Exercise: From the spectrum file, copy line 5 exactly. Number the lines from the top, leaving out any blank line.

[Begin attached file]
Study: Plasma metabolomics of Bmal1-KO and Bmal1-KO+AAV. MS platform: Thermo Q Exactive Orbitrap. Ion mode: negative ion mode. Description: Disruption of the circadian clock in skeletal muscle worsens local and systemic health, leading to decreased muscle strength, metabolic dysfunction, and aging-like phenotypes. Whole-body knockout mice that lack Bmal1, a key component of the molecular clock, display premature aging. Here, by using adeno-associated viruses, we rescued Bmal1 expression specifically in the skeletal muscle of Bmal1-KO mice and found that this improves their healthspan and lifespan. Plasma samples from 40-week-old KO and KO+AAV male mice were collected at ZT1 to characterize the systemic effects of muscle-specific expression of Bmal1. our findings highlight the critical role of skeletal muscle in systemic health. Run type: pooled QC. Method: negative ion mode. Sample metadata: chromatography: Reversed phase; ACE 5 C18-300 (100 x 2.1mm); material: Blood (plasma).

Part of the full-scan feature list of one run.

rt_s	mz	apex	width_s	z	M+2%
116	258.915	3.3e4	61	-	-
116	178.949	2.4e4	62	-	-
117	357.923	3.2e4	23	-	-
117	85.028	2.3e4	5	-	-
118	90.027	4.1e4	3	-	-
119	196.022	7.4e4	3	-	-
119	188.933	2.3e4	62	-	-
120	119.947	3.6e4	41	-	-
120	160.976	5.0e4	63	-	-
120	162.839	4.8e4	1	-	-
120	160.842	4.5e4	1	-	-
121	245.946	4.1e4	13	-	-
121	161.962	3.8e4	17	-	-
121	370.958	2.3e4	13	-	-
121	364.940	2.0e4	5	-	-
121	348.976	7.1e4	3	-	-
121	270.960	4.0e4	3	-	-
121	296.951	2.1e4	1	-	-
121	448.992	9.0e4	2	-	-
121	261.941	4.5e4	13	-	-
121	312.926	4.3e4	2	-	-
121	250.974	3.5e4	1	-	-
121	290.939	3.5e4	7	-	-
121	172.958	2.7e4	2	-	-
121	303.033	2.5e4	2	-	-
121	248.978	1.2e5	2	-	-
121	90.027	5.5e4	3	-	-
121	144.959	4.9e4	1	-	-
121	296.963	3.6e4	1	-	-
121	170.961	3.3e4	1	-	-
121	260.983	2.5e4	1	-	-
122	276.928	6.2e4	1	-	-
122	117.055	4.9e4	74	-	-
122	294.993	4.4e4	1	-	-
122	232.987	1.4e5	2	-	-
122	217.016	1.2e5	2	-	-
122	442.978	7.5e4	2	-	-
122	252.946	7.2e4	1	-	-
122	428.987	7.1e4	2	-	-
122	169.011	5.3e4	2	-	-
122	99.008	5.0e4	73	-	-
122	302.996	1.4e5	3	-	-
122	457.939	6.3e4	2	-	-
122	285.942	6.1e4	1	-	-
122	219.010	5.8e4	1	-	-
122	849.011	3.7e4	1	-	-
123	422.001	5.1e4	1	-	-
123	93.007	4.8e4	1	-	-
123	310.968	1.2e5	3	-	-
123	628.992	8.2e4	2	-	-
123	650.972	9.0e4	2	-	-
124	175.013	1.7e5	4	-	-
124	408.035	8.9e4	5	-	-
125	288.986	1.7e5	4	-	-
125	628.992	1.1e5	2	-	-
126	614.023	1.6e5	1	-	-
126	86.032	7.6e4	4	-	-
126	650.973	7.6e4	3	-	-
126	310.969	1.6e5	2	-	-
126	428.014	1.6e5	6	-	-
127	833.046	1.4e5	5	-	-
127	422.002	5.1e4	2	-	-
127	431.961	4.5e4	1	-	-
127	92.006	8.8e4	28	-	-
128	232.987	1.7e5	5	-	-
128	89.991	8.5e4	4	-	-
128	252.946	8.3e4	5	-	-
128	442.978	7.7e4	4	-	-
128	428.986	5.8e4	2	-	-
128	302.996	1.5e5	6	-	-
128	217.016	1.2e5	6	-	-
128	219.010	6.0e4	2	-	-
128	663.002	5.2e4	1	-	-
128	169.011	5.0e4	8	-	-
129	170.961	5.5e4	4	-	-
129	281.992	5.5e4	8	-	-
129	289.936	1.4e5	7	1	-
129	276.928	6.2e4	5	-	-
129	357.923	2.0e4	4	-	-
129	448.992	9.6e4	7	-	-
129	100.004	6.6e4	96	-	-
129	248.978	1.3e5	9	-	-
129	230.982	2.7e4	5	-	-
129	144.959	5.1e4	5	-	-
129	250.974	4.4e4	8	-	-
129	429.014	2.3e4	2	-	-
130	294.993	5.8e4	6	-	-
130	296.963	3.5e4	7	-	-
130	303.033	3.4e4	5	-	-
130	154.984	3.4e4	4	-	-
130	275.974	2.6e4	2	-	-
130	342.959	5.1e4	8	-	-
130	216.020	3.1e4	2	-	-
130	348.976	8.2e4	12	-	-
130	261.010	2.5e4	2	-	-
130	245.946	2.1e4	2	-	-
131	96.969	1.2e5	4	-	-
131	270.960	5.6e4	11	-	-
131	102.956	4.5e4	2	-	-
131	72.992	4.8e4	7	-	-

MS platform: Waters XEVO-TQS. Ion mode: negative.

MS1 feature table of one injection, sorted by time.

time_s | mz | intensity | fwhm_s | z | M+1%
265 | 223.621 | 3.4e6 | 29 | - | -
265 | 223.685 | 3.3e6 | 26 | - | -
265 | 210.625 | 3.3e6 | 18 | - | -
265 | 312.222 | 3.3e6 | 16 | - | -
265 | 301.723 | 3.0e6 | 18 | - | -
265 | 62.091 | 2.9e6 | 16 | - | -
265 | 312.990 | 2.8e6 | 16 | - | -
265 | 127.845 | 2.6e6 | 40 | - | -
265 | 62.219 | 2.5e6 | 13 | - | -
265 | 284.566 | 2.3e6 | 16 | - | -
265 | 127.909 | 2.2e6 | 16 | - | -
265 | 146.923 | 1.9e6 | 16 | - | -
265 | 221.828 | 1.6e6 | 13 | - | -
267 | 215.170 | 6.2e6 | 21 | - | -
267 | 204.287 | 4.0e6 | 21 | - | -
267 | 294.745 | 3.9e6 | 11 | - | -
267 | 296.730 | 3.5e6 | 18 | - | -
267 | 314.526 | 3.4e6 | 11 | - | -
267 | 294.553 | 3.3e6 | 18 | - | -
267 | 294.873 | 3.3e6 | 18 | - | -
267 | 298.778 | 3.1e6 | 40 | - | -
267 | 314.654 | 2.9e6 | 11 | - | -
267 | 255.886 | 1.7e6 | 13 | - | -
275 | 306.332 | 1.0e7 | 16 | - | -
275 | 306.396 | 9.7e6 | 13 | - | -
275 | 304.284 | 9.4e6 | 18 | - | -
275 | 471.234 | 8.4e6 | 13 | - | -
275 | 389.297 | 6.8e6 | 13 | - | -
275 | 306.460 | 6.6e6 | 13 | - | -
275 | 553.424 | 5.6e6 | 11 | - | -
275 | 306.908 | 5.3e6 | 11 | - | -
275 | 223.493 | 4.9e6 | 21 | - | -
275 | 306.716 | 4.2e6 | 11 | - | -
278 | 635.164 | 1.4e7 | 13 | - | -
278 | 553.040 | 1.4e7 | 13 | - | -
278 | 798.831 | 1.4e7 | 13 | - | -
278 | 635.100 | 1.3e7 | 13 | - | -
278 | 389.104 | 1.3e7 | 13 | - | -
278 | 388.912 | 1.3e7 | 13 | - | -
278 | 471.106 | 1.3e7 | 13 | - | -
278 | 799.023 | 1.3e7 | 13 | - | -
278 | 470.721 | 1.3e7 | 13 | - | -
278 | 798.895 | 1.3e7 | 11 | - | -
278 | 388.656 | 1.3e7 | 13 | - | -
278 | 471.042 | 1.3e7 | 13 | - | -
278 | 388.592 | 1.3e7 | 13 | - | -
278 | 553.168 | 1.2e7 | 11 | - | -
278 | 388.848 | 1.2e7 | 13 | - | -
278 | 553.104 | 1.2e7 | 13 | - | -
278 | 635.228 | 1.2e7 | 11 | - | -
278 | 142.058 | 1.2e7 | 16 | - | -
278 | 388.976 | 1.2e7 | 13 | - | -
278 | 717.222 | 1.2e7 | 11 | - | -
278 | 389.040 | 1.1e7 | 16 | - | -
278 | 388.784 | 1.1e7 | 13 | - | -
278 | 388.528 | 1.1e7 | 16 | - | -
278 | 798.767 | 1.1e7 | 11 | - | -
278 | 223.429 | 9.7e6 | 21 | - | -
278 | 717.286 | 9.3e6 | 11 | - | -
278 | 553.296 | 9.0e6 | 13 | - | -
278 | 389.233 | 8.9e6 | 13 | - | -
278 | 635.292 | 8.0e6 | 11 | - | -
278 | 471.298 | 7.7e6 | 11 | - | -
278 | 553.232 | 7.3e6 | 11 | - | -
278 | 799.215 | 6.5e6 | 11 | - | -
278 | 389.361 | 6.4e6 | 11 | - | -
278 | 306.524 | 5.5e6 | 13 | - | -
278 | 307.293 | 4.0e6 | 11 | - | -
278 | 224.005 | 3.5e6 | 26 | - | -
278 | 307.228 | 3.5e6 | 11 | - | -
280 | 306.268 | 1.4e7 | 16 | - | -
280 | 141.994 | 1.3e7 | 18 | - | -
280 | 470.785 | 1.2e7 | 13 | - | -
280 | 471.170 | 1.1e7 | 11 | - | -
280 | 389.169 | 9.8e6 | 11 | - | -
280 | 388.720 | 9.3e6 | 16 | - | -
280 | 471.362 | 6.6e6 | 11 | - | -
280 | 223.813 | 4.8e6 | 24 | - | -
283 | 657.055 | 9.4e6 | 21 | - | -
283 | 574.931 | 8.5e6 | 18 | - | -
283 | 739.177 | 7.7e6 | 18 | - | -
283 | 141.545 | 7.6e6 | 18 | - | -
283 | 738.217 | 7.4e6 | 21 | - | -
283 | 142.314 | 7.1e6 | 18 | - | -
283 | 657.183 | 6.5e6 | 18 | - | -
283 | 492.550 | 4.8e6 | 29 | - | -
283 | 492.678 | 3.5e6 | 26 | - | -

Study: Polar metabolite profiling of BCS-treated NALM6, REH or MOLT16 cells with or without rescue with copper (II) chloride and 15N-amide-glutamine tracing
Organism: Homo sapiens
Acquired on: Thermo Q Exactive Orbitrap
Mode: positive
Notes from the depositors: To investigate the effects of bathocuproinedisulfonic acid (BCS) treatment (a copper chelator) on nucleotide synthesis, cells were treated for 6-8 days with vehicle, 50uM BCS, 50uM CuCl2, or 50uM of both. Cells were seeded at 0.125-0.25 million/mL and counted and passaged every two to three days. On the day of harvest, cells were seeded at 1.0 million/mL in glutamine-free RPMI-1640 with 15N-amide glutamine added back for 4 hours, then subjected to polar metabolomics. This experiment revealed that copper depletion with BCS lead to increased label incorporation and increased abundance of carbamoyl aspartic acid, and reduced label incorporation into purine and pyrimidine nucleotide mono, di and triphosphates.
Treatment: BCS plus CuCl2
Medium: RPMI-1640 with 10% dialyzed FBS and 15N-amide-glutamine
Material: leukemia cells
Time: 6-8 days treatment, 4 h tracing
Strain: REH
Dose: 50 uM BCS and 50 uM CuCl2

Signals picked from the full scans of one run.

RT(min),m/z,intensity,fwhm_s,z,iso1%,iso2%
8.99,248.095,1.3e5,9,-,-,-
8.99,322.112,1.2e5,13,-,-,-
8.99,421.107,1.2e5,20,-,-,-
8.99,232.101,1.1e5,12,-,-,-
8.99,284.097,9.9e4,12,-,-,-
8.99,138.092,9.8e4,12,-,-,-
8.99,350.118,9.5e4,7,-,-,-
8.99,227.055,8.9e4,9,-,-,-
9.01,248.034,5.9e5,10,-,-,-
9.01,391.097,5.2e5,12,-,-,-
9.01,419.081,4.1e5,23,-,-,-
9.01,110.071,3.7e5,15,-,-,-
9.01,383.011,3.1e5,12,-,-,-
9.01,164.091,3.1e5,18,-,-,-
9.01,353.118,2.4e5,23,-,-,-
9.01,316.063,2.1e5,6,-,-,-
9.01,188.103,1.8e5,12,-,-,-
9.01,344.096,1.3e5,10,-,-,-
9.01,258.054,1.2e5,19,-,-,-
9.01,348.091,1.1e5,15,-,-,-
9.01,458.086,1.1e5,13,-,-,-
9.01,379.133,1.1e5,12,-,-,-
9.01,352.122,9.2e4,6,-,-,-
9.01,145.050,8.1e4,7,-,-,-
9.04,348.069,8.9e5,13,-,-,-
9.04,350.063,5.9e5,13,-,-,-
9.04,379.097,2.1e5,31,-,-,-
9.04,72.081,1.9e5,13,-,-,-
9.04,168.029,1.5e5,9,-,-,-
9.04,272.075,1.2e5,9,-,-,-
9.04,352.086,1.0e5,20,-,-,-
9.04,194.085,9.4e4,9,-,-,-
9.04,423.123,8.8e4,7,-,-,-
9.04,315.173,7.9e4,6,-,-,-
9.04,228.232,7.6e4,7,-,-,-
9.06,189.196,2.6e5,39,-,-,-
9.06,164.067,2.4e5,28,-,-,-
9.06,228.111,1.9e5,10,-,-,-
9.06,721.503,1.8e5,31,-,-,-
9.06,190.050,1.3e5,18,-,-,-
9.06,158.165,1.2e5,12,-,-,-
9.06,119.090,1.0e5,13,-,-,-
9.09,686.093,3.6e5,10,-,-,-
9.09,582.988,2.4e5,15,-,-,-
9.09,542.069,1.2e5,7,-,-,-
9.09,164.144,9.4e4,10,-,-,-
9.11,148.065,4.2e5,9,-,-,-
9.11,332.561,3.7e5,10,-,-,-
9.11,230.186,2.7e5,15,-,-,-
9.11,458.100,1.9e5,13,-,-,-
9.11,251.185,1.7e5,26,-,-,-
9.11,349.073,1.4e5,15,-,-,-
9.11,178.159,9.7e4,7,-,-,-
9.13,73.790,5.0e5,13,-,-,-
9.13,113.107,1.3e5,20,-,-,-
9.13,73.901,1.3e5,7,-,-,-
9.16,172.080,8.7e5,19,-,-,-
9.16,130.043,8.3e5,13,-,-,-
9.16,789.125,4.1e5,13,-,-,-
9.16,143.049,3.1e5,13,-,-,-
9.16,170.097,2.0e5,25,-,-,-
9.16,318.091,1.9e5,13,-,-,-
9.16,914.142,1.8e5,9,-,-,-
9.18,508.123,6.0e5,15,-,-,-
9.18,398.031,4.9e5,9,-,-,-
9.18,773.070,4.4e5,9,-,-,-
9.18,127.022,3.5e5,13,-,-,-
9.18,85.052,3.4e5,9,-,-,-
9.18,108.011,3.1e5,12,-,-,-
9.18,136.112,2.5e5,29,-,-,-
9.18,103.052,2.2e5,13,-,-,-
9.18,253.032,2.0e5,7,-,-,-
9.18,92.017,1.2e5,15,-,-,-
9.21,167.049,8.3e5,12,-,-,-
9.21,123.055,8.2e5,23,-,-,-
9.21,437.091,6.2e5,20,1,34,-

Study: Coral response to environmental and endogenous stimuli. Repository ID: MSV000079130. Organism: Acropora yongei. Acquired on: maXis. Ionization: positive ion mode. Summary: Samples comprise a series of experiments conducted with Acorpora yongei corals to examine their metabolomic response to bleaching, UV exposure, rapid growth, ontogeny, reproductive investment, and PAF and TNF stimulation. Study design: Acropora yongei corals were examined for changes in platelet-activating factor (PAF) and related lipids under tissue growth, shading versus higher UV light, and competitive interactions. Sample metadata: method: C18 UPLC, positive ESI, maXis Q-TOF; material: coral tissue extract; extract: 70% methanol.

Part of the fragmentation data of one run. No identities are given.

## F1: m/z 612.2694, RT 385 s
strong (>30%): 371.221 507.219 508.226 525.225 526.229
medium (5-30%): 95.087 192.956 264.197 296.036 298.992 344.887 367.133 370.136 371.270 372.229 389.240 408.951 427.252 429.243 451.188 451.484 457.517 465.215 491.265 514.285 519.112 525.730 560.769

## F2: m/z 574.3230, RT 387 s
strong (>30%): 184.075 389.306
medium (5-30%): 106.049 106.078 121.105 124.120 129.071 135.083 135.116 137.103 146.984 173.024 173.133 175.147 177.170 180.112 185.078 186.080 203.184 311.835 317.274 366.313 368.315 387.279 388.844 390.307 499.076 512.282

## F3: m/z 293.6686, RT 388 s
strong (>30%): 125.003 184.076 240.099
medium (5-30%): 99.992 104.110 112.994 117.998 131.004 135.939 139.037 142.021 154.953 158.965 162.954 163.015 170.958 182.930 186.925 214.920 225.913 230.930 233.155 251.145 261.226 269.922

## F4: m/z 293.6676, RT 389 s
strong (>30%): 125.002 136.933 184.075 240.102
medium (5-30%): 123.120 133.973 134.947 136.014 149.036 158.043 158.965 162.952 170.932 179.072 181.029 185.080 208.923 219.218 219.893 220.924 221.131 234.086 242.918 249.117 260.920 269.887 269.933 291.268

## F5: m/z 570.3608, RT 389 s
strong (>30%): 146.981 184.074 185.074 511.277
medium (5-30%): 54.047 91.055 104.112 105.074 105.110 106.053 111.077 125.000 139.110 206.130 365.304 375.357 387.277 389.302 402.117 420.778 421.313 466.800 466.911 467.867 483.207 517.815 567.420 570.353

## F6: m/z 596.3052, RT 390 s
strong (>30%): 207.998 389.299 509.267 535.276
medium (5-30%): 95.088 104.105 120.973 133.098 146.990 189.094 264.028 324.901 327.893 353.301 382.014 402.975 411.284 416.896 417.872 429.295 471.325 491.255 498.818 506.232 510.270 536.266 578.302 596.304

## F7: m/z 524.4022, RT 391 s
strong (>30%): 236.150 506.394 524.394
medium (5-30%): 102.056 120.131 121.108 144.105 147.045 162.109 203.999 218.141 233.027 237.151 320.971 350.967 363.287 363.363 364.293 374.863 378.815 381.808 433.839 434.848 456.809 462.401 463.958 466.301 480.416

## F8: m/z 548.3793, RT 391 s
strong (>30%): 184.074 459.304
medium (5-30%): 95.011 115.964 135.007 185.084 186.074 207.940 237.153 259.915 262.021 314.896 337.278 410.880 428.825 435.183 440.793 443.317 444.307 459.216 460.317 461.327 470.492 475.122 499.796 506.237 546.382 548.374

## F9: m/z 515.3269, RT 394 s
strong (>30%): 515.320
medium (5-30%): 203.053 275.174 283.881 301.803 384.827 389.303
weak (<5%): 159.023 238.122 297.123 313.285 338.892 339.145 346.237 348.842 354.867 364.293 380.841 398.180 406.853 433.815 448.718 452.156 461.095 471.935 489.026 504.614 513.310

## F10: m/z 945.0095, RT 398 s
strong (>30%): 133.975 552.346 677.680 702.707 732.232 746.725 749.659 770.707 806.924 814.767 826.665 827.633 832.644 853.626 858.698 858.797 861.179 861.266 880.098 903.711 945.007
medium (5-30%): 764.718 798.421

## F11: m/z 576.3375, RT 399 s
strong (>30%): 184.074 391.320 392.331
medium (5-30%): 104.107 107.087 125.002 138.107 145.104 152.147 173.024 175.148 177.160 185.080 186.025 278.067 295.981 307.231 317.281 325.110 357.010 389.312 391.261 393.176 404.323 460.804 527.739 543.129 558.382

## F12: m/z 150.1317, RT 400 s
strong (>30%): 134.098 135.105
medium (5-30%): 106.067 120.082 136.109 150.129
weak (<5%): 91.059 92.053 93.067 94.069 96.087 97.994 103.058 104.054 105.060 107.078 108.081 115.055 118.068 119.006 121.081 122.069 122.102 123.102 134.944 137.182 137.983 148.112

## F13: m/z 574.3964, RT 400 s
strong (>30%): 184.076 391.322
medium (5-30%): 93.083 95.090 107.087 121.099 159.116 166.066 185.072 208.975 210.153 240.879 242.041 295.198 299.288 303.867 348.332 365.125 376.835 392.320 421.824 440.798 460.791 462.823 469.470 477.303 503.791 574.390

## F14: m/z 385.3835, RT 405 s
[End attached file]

116	178.949	2.4e4	62	-	-